Promoting businesses by producing a range of content has a longer history than you might expect, including Benjamin Franklin publishing Poor Richard’s Almanack to promote his printing business in 1732, or the free Jell-O recipe book given away in the early 1900s.
But the internet made publishing and distributing content accessible to everyone, allowing individuals and small businesses to take advantage of the low cost of creating and sharing articles, infographics, case studies, and more.
The key decision for any piece of content will be where you want to publish it. Sharing it via your own website can build your authority, generate direct traffic, and help with Search Engine Optimisation (SEO), as well as giving you material for social media. But ‘guest posting’ on bigger websites gives you potential access to their larger audience, more brand awareness, and any reputation increase being associated with well-known brands.
You can be successfully focusing on either approach, but generally the best route is to mix publishing on your own website with posting articles elsewhere. Building up a small website can take a significant amount of time and effort before it generates a sustainable return, but having everything you create hosted elsewhere means it can potentially be removed at any time without your control.
A big difference between writing for pleasure and content marketing is that you’ll need to consider the needs, interests and questions of potential clients and customers. You can research these using various sources including SEO keyword tools, industry communities, or sites including Reddit and Quora where relevant questions are often being asked.
It’s also worth spending time considering the style and tone of voice that you want to use consistently, so anyone discovering your content will recognise it, and know what to expect.
And you don’t have to always provide an expert answer to create engaging content. Sharing your journey as a newer freelancer or providing behind-the-scenes insights into an established business can be highly engaging alongside content more focused on converting potential clients and customers.
When you’re sending a physical item to existing or potential customers to promote a business, you’re using direct mail marketing. Whether you’re posting letters, catalogues, free samples or gifts, an effective campaign can deliver a significant improvement on responses compared to the most obvious alternative of emailing offers and discounts.
Obviously direct mail can cost significantly more than digital marketing. So, it’s a good idea to invest more time in analysing your mailing list to make sure you’re targeting the right people, and in preparing whatever you’re going to send out.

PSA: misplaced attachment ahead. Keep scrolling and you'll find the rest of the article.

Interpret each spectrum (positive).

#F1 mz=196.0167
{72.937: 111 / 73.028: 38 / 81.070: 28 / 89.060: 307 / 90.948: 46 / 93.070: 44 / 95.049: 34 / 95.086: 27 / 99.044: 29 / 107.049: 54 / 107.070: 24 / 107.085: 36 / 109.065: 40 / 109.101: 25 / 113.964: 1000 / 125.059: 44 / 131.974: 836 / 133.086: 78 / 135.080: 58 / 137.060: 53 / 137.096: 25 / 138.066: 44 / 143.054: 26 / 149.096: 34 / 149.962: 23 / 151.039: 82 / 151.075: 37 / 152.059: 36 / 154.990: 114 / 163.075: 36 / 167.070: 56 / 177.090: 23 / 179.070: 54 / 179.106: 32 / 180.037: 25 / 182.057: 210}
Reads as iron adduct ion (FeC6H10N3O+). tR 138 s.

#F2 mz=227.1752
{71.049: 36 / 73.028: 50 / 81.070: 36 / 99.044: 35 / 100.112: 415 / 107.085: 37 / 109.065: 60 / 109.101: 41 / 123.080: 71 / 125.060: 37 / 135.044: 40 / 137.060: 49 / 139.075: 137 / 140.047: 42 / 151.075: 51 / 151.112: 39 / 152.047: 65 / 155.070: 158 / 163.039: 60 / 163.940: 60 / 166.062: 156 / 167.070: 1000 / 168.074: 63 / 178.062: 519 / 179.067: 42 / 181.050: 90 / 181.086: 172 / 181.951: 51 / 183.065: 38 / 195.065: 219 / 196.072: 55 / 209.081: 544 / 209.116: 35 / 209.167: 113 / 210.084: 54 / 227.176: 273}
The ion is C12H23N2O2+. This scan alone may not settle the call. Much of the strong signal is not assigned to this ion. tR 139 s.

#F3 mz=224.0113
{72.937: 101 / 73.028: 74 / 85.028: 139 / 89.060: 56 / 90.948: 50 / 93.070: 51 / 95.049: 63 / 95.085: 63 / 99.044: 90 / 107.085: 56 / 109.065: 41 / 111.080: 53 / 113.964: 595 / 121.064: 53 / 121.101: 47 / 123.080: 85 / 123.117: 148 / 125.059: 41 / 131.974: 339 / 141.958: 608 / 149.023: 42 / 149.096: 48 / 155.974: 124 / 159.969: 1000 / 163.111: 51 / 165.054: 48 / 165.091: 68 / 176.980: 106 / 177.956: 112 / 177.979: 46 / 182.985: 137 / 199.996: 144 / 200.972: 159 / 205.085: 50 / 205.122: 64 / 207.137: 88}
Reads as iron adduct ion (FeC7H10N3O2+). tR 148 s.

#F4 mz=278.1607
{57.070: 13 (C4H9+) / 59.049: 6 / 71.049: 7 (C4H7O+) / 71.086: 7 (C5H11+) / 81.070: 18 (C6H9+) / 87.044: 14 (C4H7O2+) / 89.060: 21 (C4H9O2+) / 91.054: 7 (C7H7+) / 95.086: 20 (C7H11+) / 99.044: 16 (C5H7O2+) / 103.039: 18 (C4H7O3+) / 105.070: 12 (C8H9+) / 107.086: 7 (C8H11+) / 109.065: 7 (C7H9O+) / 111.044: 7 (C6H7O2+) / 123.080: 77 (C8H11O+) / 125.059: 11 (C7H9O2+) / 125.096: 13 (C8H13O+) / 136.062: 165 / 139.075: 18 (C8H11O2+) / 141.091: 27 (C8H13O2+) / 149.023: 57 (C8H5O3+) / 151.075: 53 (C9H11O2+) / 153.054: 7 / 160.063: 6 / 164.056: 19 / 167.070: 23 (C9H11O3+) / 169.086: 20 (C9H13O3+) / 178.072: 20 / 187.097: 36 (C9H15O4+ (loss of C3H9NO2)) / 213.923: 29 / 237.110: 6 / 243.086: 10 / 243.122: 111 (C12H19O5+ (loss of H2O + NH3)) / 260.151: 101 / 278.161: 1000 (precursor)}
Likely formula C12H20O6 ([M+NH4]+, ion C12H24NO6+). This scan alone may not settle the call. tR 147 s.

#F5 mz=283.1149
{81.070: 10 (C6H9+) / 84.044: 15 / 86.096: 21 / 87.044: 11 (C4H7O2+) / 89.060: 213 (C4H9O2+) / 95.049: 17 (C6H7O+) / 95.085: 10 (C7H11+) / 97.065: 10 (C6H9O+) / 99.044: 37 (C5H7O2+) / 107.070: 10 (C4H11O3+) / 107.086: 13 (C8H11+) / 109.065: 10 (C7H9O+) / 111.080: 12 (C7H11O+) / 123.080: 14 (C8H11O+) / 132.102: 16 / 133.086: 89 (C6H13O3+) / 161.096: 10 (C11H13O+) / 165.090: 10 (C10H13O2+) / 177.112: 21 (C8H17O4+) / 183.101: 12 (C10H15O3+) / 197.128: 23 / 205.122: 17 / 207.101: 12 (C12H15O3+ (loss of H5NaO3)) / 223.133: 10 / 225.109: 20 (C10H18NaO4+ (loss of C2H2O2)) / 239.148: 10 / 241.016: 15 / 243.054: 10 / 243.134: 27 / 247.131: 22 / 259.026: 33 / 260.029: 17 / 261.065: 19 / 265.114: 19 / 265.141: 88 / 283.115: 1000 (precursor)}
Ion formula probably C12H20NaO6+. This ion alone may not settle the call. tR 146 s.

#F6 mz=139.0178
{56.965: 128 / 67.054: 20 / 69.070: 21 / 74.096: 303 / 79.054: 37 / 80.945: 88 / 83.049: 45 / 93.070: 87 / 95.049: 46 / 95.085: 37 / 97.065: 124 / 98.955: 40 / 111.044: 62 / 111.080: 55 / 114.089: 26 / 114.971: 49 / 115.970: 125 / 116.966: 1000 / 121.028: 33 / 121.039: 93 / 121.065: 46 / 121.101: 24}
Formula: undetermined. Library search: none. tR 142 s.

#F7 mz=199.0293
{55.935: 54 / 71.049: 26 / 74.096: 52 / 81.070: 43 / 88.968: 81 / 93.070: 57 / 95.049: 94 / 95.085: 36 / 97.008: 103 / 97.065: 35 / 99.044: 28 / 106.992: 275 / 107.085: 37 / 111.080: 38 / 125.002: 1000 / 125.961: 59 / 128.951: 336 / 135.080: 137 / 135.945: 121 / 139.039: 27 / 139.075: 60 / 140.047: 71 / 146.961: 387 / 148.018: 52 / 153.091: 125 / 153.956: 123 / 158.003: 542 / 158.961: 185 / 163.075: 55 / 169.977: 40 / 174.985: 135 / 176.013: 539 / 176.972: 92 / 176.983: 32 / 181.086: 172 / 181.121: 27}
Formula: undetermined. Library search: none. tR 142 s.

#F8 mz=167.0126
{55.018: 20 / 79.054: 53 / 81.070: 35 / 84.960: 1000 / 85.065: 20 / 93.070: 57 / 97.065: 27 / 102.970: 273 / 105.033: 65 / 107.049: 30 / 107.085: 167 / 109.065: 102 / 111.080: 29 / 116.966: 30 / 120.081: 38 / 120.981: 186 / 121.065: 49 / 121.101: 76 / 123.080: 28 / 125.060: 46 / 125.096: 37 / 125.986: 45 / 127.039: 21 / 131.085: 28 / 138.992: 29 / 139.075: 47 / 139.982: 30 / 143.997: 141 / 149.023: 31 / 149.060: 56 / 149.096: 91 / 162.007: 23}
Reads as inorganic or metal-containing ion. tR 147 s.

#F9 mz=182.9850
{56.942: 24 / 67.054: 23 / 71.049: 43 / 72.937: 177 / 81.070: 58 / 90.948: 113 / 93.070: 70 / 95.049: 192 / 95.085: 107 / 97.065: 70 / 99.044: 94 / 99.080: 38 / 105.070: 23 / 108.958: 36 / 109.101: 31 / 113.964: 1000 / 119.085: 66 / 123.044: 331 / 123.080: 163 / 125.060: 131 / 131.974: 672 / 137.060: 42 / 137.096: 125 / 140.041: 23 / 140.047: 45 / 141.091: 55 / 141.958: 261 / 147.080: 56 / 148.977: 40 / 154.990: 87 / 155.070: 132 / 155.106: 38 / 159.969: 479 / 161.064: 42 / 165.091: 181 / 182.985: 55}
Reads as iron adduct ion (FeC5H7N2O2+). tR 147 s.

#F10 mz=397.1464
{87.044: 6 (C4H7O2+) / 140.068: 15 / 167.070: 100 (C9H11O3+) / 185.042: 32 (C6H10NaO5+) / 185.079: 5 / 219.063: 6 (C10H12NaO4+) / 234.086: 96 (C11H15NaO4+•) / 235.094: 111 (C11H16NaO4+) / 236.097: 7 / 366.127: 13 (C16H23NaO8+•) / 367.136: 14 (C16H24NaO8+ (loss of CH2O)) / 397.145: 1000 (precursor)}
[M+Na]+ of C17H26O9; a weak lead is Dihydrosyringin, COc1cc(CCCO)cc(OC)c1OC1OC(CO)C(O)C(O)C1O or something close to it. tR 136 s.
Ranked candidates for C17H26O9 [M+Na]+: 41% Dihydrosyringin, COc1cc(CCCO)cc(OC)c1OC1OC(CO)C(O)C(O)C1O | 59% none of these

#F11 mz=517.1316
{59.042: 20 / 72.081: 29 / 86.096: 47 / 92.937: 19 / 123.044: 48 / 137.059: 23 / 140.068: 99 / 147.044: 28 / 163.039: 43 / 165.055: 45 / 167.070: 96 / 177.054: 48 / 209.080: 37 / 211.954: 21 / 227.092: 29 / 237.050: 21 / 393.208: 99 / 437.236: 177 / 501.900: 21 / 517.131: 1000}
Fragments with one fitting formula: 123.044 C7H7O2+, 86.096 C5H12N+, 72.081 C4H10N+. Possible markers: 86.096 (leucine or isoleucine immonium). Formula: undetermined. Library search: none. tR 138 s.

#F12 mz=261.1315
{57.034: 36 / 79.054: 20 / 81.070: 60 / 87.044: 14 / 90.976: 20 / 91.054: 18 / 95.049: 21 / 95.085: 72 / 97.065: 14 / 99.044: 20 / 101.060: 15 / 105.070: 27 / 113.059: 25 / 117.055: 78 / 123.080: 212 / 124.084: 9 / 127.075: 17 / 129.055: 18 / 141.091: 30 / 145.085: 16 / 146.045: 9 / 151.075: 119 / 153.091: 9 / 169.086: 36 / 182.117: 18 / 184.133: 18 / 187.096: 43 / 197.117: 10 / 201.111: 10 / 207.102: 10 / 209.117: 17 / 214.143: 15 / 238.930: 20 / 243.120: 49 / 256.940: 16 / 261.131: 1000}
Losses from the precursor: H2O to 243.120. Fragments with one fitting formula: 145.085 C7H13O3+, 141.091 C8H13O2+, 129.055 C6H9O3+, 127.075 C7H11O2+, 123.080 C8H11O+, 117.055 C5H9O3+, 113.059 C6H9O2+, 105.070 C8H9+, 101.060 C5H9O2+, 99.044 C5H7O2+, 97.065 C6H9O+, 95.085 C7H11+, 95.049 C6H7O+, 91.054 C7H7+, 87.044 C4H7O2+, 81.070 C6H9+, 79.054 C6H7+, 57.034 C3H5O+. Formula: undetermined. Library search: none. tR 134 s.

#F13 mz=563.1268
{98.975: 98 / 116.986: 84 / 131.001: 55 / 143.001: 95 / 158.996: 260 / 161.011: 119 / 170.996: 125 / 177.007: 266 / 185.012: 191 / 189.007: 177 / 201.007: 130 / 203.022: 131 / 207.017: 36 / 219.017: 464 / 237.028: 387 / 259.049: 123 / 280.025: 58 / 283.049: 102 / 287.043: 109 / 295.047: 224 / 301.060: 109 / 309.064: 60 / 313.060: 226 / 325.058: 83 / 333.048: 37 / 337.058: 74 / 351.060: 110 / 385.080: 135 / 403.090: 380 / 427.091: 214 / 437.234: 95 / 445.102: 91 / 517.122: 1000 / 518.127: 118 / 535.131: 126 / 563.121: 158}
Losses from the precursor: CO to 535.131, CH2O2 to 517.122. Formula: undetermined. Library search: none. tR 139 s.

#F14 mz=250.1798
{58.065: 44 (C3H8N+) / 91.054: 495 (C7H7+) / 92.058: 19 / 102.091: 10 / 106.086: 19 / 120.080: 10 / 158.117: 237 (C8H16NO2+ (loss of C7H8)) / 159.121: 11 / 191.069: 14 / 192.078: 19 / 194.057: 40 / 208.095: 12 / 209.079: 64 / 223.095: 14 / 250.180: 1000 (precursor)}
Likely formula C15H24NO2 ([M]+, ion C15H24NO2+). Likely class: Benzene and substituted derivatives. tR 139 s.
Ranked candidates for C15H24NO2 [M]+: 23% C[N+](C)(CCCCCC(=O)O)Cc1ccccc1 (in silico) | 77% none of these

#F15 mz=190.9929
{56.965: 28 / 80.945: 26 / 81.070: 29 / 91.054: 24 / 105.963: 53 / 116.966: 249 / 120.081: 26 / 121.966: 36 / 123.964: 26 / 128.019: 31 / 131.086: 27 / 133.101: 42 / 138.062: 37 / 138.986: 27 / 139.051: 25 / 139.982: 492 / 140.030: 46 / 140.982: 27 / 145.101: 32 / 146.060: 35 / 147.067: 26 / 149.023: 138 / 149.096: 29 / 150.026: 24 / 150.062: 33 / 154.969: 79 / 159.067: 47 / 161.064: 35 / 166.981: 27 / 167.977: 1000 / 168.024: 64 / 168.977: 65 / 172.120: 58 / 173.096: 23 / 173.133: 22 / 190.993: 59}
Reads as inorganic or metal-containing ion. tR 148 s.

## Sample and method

But in an era where so much communication is virtual, good direct mail can help you stand out. And even a single handwritten letter or card can make a big difference to smaller businesses.
Directory listings and reviews
As phone books were replaced by online directories, listing your business became an important part of local marketing and SEO. But with the growth of other channels, it’s become something that often gets overlooked.
The prime example is a Google Business Profile, which displays your information on Google Maps and Search, including a phone number, address, opening times and more. If your details aren’t correct, you might have customers turning up when you’re closed, or phoning a number which is no longer in service.
But there may be other useful listings that you can utilise, including those covering your local area, trade and industry directories, and larger general sites. Some may ask for payment to feature your business, in which case it’s worth checking whether the investment is likely to result in a positive return.
And make sure you schedule some time each year to go through each listing and ensure that all information is current and correct.
You also need to monitor any location allowing people to share reviews and feedback on your business. Encouraging clients and customers to leave comments will help to grow your profile, but it’s important to also respond constructively to any negativity. If you can respond in a good way to complaints, that can actually be more relatable and persuasive than a spotless list of reviews.